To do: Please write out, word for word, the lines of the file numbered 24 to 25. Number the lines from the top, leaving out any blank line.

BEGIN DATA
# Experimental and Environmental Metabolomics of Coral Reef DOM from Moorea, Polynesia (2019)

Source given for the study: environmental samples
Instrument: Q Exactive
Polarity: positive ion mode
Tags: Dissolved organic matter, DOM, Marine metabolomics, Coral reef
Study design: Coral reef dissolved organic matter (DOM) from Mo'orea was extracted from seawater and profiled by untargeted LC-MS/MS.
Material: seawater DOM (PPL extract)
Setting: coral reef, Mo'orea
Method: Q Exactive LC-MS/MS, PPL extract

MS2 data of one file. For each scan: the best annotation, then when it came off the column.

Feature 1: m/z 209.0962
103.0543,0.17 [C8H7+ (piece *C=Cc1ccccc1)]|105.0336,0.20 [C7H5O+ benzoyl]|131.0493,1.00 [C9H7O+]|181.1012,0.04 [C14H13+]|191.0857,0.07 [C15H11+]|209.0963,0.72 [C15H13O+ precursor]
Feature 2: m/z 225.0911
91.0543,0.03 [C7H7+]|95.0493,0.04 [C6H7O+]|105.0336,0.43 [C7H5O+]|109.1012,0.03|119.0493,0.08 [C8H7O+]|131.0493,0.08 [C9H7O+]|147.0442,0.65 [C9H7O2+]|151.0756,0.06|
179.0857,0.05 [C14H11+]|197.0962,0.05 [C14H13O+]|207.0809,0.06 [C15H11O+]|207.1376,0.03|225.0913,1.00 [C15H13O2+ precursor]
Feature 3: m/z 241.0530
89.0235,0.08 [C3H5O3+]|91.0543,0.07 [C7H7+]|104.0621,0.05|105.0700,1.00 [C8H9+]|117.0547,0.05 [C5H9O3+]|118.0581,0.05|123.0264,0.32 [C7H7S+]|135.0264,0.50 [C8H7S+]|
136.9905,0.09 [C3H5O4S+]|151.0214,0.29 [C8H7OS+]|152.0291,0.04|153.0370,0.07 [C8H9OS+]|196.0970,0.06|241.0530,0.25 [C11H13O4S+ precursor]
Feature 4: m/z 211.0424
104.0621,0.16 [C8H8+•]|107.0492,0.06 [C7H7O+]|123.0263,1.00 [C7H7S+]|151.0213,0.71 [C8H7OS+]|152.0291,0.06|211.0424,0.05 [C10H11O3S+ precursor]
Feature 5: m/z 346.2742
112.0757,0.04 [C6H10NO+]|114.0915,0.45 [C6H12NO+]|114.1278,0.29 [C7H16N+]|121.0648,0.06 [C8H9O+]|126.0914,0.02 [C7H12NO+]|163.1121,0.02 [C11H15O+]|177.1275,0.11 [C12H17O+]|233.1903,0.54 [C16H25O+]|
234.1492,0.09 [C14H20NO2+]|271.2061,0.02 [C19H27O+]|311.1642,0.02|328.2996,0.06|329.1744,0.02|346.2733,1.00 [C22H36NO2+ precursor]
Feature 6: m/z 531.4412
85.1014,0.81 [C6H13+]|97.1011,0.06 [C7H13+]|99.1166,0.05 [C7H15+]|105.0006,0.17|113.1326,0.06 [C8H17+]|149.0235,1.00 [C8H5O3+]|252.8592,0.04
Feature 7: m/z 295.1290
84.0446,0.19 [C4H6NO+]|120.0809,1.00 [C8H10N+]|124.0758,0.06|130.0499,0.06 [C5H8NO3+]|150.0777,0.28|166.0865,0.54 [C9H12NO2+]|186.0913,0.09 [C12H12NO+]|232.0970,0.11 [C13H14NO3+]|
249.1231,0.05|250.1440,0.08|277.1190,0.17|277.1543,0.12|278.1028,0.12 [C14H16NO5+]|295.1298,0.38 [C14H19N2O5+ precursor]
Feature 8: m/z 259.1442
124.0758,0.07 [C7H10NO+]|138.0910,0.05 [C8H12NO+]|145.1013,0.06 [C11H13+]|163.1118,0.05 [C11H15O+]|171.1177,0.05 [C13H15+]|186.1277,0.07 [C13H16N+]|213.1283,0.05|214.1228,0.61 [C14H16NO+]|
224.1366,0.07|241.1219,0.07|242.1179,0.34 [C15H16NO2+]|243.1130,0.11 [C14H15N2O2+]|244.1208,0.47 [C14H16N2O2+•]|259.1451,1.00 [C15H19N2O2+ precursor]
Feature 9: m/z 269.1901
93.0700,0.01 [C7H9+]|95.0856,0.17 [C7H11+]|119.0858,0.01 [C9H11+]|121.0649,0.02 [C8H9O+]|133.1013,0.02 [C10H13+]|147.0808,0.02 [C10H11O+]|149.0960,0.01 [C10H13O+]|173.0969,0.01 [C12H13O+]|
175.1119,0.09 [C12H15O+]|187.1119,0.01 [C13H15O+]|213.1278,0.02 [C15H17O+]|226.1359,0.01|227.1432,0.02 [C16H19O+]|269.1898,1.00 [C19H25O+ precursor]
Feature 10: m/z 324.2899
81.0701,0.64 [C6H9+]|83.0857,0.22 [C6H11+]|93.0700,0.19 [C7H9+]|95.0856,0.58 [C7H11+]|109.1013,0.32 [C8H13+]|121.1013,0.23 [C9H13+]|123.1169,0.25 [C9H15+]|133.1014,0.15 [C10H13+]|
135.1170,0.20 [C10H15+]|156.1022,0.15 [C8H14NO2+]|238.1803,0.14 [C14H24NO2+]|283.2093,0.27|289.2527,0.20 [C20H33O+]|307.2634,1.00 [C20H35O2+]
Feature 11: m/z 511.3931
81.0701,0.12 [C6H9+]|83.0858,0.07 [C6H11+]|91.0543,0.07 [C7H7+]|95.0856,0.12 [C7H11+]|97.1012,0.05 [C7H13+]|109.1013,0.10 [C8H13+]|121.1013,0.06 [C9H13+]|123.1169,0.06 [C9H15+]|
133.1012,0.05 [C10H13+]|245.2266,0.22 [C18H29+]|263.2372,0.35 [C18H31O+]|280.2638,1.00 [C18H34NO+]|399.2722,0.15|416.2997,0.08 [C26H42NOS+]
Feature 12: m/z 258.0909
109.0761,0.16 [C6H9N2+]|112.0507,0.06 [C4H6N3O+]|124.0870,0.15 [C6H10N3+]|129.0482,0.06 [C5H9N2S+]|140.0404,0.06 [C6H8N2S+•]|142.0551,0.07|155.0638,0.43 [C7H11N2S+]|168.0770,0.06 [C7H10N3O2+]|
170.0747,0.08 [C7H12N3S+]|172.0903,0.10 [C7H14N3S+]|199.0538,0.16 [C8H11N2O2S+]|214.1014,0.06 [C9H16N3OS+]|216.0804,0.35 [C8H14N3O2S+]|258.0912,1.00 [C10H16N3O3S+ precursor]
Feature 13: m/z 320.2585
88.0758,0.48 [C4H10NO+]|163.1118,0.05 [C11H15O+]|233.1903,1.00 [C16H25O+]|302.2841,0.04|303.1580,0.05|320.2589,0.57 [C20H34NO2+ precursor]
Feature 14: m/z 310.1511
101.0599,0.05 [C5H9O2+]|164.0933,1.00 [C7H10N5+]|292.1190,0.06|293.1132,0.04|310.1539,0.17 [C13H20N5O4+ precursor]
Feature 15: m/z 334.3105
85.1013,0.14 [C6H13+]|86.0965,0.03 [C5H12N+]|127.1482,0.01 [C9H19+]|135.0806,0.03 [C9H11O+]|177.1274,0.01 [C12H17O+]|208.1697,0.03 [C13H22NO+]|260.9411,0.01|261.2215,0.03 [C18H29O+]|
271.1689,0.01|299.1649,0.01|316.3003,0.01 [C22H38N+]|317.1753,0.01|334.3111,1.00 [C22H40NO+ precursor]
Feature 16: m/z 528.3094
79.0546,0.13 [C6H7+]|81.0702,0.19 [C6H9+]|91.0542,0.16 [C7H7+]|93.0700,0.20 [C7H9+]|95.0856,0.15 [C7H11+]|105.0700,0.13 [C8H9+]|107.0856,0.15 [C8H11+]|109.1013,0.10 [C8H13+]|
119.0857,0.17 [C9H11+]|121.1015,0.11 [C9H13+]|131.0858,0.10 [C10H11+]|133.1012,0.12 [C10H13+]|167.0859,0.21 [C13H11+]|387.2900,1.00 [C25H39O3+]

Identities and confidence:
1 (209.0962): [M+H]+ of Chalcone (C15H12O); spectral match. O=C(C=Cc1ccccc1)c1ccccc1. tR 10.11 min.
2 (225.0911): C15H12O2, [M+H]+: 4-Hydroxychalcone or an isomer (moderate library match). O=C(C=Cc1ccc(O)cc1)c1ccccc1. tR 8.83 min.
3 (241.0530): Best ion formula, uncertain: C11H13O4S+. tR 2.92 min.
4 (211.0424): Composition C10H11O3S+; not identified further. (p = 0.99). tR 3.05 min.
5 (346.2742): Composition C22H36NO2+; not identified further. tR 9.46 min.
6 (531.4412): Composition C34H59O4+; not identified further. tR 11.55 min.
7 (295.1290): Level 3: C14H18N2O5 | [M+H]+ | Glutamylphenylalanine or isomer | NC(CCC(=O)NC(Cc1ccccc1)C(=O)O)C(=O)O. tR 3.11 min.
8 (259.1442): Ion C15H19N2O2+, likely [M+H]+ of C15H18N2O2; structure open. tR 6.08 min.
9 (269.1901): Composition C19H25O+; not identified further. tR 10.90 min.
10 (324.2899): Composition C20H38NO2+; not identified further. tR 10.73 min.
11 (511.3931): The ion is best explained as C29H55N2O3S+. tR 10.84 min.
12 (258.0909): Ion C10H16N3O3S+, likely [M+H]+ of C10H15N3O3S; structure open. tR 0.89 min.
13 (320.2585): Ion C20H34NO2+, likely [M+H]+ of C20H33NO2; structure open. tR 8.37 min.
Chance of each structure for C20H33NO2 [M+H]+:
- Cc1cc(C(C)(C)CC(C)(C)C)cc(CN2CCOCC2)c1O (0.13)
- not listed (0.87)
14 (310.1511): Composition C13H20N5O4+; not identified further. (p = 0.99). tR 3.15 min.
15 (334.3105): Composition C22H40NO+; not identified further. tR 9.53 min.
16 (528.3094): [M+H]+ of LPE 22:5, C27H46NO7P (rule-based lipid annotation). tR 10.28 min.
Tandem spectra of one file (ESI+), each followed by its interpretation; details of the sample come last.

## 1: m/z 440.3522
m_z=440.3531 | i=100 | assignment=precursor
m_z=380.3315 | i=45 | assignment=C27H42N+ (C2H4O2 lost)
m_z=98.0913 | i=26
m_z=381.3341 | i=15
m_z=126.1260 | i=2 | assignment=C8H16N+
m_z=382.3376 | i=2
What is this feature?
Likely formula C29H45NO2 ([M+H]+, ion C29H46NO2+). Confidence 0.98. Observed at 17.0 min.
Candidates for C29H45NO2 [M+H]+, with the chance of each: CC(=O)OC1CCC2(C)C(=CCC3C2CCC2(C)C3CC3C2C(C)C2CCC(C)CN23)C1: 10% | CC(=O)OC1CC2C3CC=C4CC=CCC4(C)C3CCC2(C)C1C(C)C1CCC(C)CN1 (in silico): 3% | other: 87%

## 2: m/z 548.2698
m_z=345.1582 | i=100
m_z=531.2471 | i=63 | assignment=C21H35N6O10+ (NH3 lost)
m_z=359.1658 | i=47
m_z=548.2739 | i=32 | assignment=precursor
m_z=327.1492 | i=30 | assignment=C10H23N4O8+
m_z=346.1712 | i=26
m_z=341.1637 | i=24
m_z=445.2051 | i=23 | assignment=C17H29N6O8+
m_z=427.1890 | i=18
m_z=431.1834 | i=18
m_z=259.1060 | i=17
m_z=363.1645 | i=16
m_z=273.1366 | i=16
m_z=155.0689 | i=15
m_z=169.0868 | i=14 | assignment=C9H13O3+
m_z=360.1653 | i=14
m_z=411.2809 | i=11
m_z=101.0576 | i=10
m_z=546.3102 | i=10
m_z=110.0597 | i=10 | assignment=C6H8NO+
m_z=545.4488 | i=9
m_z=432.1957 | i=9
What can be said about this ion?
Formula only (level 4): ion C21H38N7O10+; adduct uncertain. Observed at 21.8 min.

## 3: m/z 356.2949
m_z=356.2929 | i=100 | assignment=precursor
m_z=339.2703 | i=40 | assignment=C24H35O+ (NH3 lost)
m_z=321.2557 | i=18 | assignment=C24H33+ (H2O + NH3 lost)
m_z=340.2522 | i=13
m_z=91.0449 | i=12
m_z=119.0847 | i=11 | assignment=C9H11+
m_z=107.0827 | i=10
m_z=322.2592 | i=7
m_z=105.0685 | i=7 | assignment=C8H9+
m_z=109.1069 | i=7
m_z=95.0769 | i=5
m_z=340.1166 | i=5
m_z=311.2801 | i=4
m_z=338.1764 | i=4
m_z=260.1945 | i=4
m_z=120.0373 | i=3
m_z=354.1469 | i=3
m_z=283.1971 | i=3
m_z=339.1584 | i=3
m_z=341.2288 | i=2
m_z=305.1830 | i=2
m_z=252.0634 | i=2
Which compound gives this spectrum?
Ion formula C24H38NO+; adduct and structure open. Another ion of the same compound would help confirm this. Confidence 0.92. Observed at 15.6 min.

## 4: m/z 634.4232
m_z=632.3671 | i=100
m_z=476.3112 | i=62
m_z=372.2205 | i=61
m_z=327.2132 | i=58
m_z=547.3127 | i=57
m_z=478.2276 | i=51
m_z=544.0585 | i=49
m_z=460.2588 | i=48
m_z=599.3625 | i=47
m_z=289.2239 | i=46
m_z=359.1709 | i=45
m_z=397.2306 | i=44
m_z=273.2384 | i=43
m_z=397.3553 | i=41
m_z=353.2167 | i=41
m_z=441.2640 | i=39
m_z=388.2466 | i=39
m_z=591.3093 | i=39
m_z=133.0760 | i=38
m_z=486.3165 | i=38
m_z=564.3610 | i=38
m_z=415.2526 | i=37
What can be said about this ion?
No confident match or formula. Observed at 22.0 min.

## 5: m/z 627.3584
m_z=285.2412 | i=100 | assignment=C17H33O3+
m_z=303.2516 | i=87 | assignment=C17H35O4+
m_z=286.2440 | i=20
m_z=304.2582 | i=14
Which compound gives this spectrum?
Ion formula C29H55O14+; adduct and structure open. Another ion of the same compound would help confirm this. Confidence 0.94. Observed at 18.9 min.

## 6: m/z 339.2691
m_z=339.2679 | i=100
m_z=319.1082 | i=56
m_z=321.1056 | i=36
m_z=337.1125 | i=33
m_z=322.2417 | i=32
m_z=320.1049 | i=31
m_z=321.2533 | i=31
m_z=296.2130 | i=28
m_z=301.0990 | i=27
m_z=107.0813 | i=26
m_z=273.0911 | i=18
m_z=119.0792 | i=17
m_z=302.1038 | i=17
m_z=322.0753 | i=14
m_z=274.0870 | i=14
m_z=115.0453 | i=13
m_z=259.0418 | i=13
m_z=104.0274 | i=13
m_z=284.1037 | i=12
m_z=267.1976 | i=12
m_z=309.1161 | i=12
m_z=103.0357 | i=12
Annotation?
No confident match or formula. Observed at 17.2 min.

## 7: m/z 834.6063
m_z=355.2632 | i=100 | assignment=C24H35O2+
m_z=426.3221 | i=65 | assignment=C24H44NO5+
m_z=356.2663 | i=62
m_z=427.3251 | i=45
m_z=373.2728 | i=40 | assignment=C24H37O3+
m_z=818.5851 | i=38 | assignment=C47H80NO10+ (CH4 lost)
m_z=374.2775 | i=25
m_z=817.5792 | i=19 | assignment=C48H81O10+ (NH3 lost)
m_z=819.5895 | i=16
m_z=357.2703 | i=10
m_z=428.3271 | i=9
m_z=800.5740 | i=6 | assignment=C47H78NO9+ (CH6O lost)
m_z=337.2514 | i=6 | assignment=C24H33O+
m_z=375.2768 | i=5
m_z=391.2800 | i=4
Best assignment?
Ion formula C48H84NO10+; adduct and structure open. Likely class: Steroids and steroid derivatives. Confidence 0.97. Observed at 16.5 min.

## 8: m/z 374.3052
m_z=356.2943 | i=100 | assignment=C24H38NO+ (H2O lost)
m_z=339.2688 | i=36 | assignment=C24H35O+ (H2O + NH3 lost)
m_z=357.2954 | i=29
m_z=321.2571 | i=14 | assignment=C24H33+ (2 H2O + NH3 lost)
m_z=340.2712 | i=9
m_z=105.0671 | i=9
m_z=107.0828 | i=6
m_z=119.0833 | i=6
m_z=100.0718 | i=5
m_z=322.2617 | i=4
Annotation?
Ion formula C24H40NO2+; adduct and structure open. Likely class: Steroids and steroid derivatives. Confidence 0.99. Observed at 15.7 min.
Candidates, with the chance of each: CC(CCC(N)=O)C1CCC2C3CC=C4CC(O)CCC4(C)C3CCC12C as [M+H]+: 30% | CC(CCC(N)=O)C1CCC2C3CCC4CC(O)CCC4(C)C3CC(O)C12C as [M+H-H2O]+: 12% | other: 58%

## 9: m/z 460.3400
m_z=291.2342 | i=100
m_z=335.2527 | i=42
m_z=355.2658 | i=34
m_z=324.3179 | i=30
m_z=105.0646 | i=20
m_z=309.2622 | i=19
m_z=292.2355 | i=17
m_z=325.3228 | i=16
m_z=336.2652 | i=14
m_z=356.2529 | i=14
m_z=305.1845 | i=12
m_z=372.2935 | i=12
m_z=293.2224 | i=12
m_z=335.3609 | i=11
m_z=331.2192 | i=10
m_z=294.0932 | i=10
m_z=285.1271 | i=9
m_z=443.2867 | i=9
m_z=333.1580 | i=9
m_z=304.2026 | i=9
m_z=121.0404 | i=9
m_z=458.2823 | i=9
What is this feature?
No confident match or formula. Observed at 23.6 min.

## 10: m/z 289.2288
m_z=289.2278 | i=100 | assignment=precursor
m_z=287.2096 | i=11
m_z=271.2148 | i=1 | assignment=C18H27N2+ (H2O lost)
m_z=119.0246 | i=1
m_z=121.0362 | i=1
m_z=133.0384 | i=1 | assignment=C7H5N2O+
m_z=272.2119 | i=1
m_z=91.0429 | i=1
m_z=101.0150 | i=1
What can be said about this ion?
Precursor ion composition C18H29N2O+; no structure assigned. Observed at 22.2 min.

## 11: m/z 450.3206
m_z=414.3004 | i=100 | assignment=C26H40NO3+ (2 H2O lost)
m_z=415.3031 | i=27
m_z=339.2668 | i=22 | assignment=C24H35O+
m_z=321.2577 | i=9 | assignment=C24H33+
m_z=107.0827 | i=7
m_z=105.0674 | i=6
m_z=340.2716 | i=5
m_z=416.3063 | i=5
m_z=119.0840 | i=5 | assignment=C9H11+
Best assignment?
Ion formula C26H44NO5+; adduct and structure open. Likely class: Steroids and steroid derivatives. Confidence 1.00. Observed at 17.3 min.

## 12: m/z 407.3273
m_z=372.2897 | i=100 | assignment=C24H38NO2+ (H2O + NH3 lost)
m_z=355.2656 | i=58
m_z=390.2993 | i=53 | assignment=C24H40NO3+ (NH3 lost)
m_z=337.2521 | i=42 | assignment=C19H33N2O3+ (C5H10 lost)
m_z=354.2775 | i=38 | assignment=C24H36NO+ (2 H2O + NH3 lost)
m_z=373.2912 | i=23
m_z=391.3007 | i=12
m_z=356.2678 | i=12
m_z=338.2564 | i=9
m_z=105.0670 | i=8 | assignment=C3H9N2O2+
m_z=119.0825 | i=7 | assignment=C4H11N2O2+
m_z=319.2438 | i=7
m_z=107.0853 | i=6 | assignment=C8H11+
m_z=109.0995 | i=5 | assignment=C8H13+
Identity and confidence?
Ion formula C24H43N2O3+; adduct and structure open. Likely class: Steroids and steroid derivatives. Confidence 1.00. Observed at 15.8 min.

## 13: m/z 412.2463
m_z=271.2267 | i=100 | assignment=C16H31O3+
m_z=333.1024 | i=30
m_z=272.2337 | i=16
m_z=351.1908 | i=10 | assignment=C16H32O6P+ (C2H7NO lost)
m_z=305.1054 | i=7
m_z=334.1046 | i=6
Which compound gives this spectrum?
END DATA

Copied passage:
Feature 6: m/z 531.4412
85.1014,0.81 [C6H13+]|97.1011,0.06 [C7H13+]|99.1166,0.05 [C7H15+]|105.0006,0.17|113.1326,0.06 [C8H17+]|149.0235,1.00 [C8H5O3+]|252.8592,0.04